DOWNER NEW ZEALAND has completed an infrastructure redevelopment which general manager of IT, Glen Willoughby, says is the ICT project that delivered the biggest improvement to the enterprise in recent times.
Willoughby joined Downer in late 2015. Downer is a leading provider of engineering and infrastructure services across sectors including transport, construction and mining. Before this, he was CIO of Capital and Coast, Hutt Valley, Wairarapa District Health Boards.
Willoughby says the ICT budget for his 65-member team will remain steady, and will see staff and project investment rise this year. A major program of work will be around the consolidation of Downer’s applications set.
Downer will also look at deploying innovative technology that will increase capacity and quality of mobile solutions to field staff.
The team will be streamlining Downer’s ERP system including its HRMIS. They will also work on projects around workforce scheduling, GIS and business intelligence.
Willoughby says the group will also have major technology investments in big data/business intelligence, security and risks management technologies, as well as machine to machine and Internet of Things.
Last year, Downer NZ started using Electric Vehicles (EVs) as pool cars for its offices in Auckland and Hamilton. The program is part of its focus on ‘smart infrastructure’, as well as support for its clients and business partners operating in this space.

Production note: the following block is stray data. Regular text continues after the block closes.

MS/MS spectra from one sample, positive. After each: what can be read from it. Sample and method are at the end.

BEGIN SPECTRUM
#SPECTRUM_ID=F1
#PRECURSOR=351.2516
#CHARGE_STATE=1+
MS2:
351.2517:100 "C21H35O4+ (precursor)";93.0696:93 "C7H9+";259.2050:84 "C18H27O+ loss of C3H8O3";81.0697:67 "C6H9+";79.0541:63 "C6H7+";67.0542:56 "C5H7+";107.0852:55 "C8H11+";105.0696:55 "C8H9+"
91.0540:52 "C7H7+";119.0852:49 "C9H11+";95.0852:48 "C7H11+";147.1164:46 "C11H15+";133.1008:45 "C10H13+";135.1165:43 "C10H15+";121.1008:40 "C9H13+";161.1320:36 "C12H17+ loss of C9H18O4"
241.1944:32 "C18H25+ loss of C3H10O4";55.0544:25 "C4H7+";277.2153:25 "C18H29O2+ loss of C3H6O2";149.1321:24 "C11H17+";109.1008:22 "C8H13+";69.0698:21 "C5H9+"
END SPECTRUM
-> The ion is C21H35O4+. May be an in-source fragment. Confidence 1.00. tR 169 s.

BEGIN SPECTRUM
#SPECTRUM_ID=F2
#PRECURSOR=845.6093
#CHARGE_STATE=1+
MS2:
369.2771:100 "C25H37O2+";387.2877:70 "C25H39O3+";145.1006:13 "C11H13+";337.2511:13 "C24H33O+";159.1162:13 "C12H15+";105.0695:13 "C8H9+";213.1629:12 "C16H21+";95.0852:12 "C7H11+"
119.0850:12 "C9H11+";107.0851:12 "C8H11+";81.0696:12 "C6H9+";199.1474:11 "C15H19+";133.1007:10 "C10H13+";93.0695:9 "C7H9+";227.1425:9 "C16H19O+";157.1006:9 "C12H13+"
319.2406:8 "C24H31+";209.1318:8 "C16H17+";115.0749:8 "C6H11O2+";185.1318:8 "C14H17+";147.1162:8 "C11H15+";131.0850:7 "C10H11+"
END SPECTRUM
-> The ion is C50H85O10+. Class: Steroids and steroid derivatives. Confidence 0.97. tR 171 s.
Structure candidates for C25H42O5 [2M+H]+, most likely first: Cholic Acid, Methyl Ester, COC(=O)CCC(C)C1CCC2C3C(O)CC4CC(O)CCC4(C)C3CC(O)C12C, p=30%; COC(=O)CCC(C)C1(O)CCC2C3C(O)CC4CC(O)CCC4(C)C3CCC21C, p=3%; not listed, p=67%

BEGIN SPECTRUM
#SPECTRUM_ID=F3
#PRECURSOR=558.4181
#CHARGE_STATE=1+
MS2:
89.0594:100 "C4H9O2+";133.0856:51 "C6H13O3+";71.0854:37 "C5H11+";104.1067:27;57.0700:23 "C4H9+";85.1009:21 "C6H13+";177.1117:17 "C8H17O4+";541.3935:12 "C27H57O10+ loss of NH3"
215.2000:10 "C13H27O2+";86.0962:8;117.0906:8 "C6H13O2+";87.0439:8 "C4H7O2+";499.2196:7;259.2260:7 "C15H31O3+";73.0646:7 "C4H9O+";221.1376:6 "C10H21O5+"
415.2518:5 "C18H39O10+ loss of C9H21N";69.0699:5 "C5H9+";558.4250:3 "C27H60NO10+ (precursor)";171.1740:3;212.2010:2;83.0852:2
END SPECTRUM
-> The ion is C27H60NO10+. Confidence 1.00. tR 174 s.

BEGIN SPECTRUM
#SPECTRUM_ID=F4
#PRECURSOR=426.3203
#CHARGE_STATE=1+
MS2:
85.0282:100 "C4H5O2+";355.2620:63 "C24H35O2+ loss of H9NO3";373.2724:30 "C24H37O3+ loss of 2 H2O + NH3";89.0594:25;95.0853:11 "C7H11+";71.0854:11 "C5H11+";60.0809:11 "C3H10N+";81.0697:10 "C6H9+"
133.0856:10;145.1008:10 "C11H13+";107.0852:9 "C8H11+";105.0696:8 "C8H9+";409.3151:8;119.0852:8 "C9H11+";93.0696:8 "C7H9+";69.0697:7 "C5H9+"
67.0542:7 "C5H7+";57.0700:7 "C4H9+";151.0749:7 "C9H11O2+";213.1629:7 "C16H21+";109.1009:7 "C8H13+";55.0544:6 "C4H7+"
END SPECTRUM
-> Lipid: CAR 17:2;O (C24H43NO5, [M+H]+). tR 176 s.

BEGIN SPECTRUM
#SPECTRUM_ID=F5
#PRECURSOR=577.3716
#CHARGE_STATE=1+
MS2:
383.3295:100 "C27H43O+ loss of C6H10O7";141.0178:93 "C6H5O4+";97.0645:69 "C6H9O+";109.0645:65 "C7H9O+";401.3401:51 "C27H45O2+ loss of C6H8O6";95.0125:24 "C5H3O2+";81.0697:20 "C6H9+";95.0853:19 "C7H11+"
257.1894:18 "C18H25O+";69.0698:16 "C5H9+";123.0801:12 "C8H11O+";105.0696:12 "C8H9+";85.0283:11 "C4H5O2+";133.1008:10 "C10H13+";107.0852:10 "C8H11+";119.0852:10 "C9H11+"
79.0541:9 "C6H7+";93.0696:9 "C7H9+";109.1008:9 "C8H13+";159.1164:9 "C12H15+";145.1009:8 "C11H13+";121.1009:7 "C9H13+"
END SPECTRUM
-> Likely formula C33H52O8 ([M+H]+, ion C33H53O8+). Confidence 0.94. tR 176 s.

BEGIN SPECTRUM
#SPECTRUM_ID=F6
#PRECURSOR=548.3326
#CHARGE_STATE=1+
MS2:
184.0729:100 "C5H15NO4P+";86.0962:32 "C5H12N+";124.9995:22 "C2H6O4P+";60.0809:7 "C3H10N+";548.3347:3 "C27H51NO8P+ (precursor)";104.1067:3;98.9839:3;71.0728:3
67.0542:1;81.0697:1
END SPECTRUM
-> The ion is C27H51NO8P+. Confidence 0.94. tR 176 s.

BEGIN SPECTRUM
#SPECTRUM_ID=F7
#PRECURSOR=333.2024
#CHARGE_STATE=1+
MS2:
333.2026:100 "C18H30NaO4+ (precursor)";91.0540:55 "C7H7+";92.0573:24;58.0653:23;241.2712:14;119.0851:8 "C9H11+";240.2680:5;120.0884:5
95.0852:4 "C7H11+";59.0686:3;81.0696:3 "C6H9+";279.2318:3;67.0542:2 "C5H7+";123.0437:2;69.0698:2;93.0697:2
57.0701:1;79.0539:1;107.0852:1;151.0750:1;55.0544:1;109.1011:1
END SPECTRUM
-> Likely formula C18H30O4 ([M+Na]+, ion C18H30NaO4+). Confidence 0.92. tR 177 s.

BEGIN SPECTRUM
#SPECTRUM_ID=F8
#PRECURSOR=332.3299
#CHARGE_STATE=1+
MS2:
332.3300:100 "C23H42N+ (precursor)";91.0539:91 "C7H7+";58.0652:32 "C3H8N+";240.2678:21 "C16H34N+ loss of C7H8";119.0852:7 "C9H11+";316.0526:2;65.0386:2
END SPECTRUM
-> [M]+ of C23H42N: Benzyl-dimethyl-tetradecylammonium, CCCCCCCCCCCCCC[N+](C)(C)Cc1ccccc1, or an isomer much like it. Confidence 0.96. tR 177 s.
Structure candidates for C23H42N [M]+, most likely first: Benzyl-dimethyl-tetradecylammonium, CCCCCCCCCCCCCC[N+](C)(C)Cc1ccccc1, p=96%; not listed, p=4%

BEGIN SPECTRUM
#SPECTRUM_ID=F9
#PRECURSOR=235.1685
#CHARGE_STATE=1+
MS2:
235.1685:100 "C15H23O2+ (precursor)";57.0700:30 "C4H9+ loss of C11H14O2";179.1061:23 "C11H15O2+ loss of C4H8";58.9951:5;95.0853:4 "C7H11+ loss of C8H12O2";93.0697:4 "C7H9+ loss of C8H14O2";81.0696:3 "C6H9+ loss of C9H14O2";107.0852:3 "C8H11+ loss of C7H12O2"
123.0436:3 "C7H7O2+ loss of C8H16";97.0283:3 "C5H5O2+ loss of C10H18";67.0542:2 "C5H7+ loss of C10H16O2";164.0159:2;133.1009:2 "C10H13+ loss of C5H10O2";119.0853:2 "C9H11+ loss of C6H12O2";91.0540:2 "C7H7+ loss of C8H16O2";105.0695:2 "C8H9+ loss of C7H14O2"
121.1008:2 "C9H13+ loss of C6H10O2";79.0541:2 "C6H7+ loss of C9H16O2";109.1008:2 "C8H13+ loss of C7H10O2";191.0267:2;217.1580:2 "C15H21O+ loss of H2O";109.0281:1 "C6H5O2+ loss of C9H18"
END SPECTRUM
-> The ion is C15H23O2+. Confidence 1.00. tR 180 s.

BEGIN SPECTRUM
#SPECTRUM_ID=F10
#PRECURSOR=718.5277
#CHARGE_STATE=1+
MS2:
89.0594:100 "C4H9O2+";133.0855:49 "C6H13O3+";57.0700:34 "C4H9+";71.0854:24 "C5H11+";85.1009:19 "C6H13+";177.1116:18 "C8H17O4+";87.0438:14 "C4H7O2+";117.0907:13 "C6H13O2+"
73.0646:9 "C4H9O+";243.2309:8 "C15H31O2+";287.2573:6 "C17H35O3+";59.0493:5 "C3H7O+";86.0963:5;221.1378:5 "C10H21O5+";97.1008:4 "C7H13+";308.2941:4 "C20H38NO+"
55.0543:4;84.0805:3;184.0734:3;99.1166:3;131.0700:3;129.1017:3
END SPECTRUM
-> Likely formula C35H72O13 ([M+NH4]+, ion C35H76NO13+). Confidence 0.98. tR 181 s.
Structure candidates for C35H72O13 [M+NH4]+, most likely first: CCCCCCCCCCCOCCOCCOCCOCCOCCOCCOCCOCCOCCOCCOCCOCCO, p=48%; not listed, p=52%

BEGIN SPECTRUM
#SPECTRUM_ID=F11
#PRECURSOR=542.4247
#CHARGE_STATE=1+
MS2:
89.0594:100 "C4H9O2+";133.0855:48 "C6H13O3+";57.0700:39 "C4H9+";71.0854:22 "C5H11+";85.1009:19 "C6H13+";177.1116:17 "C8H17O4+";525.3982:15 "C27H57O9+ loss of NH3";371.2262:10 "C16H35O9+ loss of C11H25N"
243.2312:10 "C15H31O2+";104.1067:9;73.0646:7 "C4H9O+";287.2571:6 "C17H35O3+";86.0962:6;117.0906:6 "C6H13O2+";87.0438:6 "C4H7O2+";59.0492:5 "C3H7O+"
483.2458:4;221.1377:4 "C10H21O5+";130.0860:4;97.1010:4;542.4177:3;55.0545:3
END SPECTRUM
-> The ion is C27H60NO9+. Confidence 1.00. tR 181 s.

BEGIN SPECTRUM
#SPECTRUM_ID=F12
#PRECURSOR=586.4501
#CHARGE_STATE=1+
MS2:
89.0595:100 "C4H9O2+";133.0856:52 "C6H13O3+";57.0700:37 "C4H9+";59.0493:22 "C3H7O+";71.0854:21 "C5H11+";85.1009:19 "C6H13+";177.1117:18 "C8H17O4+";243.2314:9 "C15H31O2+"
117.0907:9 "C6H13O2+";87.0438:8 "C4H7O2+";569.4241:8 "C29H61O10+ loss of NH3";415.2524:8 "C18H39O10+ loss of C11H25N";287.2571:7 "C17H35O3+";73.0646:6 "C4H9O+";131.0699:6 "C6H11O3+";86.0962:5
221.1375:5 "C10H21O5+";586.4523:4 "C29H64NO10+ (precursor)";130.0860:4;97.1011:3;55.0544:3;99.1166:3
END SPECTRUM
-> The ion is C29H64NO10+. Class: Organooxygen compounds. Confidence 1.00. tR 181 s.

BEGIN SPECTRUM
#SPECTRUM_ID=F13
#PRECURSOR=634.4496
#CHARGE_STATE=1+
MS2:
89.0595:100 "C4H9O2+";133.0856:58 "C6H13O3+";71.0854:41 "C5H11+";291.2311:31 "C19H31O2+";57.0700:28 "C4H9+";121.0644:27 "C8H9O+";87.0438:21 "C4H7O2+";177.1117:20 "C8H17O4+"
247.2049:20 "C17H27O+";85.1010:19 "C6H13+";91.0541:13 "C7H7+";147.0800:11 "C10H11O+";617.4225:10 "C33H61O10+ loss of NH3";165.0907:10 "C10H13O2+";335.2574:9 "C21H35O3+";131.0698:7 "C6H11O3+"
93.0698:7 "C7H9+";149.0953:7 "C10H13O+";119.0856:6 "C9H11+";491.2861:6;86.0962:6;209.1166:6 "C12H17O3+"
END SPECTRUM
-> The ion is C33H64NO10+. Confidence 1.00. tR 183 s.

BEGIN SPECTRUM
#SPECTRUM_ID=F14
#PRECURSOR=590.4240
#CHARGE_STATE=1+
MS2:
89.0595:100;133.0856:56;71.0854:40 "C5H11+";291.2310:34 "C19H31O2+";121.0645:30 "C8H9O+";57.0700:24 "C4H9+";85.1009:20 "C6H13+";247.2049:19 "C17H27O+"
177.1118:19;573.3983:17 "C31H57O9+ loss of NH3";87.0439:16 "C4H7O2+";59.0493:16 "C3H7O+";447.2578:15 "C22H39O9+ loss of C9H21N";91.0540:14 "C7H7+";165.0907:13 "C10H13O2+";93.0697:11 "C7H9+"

The ICT team is working with the other divisions to ensure their customer facing systems are well positioned for business opportunities, and they are able to work collaboratively with customers to deliver sustainable cost reductions.
With this perspective, Willoughby sees the need to transition IT from information technology to ‘innovating together’, “where end users and IT get together to come out with new ideas”.
He says in the current environment of fast changes and shifting business needs, failures are as useful as successes. This, he says, is one of the founts of a culture of innovation.
For CIOs, this means taking on strategies that will envelop short term with long run strategies.
Those involved in shadow IT, for instance, should be seen as innovators “at the margins”, he adds. “The CIO challenge is how to bring these innovators into the fold.”